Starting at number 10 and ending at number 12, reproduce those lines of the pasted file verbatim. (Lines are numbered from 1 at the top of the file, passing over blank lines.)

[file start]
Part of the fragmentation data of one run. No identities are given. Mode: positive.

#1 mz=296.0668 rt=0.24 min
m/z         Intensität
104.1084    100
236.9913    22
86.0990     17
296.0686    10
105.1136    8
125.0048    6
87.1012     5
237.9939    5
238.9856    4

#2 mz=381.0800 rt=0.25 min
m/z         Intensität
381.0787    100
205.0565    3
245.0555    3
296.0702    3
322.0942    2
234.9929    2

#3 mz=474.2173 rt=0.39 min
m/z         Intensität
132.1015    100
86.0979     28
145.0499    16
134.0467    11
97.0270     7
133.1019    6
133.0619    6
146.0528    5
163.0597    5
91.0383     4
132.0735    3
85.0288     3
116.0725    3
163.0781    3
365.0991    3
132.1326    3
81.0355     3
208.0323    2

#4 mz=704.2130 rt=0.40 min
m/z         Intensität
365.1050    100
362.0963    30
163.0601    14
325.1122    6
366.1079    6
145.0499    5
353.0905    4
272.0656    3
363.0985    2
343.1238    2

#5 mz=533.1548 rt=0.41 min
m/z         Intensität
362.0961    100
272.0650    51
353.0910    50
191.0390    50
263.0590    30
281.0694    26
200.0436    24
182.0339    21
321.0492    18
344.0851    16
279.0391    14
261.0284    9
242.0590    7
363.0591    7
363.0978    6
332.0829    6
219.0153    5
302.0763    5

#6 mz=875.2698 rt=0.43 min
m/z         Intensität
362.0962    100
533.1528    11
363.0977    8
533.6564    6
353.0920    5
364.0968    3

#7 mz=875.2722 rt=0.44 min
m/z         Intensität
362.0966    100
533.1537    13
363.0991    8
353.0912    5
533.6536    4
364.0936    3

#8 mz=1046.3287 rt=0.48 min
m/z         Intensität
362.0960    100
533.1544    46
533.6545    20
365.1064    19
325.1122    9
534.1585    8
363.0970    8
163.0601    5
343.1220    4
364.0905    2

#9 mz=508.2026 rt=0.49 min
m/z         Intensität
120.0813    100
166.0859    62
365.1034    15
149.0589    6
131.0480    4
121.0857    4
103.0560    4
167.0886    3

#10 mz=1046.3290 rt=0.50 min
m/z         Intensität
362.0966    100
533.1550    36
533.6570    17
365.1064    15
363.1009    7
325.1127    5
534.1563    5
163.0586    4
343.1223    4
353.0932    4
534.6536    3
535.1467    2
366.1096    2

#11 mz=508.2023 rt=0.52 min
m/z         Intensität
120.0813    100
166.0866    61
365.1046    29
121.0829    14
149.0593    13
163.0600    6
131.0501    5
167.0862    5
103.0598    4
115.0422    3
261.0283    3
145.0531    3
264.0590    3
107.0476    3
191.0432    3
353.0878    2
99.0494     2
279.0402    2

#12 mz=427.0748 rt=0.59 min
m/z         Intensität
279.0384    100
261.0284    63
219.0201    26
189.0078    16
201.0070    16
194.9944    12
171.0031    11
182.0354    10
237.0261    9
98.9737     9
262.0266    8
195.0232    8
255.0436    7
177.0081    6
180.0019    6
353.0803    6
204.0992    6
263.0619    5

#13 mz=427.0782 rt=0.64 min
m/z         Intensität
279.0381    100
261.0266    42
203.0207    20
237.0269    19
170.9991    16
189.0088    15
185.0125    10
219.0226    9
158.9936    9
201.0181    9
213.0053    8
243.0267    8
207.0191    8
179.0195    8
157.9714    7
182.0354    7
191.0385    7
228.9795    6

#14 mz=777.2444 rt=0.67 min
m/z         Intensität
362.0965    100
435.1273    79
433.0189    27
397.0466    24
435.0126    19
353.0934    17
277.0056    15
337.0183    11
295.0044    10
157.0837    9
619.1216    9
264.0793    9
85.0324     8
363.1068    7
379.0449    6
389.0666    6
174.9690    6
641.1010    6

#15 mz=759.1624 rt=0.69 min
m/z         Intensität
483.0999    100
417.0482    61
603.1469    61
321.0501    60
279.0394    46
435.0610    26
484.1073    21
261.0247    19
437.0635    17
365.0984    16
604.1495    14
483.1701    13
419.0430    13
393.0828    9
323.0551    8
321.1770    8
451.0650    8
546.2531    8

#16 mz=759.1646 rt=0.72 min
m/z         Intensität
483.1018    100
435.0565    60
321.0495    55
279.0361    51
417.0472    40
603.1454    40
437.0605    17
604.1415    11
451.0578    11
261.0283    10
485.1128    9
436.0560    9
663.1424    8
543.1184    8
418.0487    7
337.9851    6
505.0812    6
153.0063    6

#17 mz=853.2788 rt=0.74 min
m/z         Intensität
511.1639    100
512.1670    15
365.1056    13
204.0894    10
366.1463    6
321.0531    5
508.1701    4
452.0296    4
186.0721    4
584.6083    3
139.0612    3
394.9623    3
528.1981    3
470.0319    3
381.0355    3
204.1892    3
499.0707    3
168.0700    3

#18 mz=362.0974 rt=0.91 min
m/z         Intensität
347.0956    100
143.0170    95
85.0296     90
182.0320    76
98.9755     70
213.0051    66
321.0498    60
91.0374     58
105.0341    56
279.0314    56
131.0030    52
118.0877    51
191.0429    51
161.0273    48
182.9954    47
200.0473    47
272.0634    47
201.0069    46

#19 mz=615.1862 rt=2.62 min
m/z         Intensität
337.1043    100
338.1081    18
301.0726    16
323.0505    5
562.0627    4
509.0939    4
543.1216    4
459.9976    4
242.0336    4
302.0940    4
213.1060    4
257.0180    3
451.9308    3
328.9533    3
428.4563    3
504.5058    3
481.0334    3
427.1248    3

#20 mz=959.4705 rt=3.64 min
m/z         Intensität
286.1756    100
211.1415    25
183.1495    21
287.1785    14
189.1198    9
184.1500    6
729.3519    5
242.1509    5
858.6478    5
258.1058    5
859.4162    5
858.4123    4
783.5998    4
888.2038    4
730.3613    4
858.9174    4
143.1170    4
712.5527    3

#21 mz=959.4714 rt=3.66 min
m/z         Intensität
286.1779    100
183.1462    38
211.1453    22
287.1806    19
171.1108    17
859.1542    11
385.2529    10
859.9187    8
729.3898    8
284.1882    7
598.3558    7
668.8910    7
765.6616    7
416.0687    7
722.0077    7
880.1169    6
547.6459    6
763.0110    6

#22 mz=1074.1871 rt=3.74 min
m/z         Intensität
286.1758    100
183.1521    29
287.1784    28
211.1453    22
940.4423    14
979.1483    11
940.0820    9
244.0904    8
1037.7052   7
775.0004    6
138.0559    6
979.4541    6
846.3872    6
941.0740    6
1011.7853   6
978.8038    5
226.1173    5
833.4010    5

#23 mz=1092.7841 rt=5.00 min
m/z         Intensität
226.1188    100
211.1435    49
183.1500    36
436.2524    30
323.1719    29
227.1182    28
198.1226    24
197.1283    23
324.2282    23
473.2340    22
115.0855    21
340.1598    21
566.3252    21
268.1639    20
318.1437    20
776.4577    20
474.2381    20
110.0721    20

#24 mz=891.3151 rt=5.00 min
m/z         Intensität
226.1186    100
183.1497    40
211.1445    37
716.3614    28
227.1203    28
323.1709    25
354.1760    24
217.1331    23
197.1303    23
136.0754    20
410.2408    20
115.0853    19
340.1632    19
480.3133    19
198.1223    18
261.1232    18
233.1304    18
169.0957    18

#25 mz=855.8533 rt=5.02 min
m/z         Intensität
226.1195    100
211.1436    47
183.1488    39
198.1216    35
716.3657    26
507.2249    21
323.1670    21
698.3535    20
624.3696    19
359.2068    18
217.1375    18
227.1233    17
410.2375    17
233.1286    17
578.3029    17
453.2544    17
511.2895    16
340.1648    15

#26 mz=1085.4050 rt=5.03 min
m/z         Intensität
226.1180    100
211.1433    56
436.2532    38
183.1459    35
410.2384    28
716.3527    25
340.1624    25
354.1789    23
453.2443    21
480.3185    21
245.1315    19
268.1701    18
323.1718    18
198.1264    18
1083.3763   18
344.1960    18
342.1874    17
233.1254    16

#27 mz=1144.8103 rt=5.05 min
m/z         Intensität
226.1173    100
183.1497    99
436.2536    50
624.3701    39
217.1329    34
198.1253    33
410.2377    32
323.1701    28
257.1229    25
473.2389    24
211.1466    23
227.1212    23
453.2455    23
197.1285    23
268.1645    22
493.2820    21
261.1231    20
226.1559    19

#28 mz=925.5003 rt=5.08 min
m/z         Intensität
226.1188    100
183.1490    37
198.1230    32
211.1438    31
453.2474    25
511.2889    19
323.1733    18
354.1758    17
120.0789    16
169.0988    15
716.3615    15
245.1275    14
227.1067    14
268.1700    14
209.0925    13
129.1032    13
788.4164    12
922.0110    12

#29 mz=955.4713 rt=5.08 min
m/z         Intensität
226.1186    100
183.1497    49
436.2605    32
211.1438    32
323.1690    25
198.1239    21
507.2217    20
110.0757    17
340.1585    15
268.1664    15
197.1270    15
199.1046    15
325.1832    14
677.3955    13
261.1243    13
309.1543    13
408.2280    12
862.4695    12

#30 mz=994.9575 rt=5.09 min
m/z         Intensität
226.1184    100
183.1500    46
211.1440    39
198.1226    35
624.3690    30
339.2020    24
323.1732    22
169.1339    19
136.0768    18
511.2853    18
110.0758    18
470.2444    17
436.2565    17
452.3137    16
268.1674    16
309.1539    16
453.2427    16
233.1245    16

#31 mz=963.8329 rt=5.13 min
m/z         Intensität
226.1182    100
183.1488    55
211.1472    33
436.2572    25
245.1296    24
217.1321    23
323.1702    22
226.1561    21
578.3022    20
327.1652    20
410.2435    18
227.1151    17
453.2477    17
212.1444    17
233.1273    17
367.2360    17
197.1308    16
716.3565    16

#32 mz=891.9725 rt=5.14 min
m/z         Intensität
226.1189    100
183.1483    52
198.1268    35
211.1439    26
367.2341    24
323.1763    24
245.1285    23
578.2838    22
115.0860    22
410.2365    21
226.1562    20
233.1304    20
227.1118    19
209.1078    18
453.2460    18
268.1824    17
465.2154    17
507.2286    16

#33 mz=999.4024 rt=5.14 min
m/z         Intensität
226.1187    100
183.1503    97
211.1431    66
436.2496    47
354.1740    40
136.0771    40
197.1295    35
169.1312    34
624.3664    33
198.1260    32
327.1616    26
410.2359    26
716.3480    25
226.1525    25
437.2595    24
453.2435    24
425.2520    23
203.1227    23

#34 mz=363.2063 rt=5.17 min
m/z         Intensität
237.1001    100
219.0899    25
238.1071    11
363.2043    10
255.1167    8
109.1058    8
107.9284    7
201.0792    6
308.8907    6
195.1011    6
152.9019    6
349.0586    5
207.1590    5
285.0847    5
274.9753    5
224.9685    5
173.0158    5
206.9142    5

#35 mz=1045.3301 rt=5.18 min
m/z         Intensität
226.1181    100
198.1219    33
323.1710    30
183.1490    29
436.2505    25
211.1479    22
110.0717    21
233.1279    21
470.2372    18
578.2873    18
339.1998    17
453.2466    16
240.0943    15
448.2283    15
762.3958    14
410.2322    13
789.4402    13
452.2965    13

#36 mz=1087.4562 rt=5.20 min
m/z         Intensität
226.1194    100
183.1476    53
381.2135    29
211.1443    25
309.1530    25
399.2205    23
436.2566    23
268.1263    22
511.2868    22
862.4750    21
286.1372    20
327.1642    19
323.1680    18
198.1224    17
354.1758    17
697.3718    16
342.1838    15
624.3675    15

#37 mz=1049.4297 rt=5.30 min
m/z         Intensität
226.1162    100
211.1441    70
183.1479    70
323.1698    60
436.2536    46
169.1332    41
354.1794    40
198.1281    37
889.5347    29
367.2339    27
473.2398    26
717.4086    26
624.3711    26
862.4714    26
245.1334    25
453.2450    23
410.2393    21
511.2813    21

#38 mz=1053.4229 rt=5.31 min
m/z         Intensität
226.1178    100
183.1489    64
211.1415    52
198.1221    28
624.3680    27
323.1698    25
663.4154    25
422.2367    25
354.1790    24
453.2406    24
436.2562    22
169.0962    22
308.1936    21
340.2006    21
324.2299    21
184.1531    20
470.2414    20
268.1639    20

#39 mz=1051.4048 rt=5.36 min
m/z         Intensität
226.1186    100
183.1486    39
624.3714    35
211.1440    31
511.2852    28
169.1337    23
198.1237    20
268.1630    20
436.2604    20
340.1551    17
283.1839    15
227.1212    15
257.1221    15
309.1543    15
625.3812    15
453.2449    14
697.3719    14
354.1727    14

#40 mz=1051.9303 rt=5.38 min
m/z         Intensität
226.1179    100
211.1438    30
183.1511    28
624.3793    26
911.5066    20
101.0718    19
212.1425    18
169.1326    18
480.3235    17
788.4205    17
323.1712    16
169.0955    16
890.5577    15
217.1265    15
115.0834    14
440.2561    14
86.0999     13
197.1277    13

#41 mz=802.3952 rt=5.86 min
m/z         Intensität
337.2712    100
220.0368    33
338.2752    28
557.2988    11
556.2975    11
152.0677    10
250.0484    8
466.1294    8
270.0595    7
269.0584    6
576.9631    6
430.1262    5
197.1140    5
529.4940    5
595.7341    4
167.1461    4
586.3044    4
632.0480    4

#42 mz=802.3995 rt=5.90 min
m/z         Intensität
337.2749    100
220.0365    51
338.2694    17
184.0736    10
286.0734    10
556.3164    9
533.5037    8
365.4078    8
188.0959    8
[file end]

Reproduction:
87.1012     5
237.9939    5
238.9856    4